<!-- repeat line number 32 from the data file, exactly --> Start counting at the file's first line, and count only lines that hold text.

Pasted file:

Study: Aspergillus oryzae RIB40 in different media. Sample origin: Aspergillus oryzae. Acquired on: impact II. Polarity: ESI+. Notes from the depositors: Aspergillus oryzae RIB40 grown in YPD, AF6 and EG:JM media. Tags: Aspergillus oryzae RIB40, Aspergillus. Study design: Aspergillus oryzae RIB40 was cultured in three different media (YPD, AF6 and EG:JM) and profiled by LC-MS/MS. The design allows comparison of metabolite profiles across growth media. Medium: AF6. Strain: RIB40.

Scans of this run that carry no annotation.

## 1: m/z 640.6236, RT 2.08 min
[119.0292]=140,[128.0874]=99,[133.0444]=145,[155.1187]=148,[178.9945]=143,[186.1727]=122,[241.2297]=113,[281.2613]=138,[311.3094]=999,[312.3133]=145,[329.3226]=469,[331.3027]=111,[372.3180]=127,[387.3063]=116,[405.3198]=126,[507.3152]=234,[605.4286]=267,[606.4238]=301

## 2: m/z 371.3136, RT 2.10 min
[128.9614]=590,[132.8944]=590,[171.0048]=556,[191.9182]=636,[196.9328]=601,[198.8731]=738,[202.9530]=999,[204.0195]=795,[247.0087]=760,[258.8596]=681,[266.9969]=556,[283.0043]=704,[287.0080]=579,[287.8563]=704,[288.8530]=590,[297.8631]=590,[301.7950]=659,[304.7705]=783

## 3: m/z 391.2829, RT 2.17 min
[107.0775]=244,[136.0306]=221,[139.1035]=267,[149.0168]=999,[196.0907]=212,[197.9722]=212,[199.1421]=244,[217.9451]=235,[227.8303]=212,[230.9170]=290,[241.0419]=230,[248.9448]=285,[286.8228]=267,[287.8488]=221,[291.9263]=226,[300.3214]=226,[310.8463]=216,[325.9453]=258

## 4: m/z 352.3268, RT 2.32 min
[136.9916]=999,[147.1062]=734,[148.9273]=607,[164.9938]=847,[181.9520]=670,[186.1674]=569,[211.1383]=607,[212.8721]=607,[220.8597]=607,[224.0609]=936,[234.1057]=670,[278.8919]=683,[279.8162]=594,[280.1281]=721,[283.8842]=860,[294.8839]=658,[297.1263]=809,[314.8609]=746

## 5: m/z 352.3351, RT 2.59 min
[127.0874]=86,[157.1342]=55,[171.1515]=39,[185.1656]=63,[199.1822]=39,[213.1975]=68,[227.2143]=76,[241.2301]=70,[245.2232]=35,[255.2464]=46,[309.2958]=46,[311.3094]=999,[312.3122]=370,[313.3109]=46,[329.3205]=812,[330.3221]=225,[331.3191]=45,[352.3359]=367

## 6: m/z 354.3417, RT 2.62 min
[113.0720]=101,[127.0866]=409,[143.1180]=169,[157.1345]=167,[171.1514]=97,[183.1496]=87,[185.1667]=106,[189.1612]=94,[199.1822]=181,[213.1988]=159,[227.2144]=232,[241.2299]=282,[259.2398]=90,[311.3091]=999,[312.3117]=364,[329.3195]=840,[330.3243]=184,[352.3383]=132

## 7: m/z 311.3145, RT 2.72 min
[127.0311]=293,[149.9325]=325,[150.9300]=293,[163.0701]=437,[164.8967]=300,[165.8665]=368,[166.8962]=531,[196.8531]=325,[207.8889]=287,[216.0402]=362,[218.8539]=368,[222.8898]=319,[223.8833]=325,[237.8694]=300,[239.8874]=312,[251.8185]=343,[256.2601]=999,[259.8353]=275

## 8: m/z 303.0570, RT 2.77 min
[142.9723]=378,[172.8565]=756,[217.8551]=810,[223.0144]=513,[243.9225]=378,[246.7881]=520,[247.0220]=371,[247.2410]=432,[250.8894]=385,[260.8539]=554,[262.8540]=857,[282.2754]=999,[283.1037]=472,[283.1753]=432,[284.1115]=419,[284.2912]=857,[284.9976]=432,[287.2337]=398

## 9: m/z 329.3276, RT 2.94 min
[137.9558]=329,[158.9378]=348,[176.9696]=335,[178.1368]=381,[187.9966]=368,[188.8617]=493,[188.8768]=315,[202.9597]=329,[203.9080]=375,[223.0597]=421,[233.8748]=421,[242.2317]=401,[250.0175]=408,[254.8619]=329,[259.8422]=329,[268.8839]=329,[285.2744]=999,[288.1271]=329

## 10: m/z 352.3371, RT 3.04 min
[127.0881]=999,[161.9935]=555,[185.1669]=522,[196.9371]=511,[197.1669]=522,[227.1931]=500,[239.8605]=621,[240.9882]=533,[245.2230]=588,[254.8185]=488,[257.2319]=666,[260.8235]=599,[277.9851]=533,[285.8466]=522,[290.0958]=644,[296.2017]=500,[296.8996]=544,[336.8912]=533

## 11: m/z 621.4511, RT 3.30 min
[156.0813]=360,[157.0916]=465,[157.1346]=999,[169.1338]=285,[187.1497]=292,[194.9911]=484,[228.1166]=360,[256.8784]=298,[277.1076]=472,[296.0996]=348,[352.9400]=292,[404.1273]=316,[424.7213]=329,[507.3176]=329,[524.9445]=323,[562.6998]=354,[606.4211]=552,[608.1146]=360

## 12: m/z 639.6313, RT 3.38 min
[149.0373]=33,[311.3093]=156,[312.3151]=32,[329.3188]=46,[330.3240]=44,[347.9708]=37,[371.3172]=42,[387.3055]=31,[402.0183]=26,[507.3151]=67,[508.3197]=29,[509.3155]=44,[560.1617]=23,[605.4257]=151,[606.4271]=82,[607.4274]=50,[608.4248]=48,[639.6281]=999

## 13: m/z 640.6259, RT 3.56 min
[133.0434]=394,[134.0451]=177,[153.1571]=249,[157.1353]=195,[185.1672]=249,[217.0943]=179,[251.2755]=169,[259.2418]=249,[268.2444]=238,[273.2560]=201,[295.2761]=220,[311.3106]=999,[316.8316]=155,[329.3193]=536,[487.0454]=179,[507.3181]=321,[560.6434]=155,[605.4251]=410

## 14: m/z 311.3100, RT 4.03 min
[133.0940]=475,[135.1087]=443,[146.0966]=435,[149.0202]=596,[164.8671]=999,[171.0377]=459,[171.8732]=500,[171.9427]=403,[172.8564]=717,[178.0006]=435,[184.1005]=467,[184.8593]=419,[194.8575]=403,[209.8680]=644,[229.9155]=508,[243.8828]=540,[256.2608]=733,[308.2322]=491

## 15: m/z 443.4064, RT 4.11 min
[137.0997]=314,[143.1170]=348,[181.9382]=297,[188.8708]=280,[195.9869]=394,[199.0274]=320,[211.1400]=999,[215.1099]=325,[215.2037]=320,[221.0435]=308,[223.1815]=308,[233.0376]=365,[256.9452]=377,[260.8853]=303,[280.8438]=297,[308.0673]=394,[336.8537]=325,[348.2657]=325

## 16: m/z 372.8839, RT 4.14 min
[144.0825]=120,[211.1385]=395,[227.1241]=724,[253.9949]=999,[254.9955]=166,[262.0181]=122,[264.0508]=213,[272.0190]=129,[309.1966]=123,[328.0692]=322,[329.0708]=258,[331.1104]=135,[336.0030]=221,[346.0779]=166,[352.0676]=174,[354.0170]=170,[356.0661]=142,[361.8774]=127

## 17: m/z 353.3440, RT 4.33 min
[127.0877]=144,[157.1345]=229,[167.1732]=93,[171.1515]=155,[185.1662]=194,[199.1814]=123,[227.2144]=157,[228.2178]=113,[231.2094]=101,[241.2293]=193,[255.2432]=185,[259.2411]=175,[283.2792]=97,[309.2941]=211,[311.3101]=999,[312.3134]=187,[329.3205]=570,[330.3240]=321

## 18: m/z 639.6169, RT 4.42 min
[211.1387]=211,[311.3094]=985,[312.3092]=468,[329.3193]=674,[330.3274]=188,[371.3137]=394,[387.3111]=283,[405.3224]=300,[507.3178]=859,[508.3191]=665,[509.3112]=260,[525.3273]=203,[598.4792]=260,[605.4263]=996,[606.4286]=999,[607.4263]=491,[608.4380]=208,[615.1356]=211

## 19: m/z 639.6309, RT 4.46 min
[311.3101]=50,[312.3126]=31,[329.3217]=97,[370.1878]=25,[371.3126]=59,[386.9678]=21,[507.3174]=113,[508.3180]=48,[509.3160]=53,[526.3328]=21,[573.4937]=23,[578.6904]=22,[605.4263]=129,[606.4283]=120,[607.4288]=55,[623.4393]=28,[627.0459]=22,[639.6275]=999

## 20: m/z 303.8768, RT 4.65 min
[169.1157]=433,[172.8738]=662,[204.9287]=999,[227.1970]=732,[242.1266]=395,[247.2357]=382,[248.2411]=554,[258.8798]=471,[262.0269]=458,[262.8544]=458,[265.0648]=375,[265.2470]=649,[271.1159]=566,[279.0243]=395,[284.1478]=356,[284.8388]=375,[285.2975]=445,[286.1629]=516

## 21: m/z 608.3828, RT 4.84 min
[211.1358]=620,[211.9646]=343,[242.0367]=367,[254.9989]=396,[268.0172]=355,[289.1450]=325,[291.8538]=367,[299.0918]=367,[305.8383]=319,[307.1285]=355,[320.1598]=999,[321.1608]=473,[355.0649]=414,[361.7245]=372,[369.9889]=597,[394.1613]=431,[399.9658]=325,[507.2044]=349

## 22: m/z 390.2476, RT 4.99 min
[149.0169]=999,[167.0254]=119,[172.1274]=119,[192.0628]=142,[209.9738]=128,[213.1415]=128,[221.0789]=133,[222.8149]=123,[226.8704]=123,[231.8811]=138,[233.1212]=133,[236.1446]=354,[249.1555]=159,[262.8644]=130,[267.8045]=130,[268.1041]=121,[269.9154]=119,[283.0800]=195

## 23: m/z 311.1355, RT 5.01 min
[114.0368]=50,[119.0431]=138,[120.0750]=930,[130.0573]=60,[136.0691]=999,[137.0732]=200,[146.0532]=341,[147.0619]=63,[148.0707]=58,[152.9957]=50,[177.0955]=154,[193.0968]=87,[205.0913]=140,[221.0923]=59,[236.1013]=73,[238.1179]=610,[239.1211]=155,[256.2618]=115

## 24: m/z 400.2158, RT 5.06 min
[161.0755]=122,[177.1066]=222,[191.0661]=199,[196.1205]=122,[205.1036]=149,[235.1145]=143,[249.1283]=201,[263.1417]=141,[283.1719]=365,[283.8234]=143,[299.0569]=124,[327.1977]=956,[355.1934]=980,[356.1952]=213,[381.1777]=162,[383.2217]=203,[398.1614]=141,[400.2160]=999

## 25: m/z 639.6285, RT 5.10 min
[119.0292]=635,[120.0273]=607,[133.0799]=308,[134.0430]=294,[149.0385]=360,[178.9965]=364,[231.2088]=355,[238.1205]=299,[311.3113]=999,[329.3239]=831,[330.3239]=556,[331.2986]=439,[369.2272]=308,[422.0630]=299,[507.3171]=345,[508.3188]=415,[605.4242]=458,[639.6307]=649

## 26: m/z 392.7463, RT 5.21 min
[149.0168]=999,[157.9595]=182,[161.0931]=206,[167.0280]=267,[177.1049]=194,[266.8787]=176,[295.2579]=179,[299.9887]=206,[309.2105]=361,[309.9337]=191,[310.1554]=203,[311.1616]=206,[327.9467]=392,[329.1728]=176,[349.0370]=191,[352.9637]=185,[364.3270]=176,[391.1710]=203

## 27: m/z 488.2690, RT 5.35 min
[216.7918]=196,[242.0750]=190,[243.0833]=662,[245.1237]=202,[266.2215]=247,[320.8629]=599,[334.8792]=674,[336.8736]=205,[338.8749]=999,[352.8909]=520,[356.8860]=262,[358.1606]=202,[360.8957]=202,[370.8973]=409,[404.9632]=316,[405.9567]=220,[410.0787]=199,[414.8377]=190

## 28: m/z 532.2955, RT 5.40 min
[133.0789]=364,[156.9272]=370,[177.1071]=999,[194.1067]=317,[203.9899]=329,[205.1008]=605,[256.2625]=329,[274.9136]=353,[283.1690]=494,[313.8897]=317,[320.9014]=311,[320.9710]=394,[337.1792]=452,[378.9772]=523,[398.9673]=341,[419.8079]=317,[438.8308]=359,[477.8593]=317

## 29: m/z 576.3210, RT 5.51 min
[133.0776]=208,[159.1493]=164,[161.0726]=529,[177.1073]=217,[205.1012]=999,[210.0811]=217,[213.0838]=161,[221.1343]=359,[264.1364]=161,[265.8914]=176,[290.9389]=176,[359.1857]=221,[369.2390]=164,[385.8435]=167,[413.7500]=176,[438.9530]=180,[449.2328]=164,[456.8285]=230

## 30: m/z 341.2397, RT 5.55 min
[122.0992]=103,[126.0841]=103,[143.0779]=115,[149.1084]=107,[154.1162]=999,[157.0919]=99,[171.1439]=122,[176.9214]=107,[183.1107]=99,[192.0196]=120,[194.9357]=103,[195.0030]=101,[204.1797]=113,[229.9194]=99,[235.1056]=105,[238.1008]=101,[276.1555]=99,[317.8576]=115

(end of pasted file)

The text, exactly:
[137.0997]=314,[143.1170]=348,[181.9382]=297,[188.8708]=280,[195.9869]=394,[199.0274]=320,[211.1400]=999,[215.1099]=325,[215.2037]=320,[221.0435]=308,[223.1815]=308,[233.0376]=365,[256.9452]=377,[260.8853]=303,[280.8438]=297,[308.0673]=394,[336.8537]=325,[348.2657]=325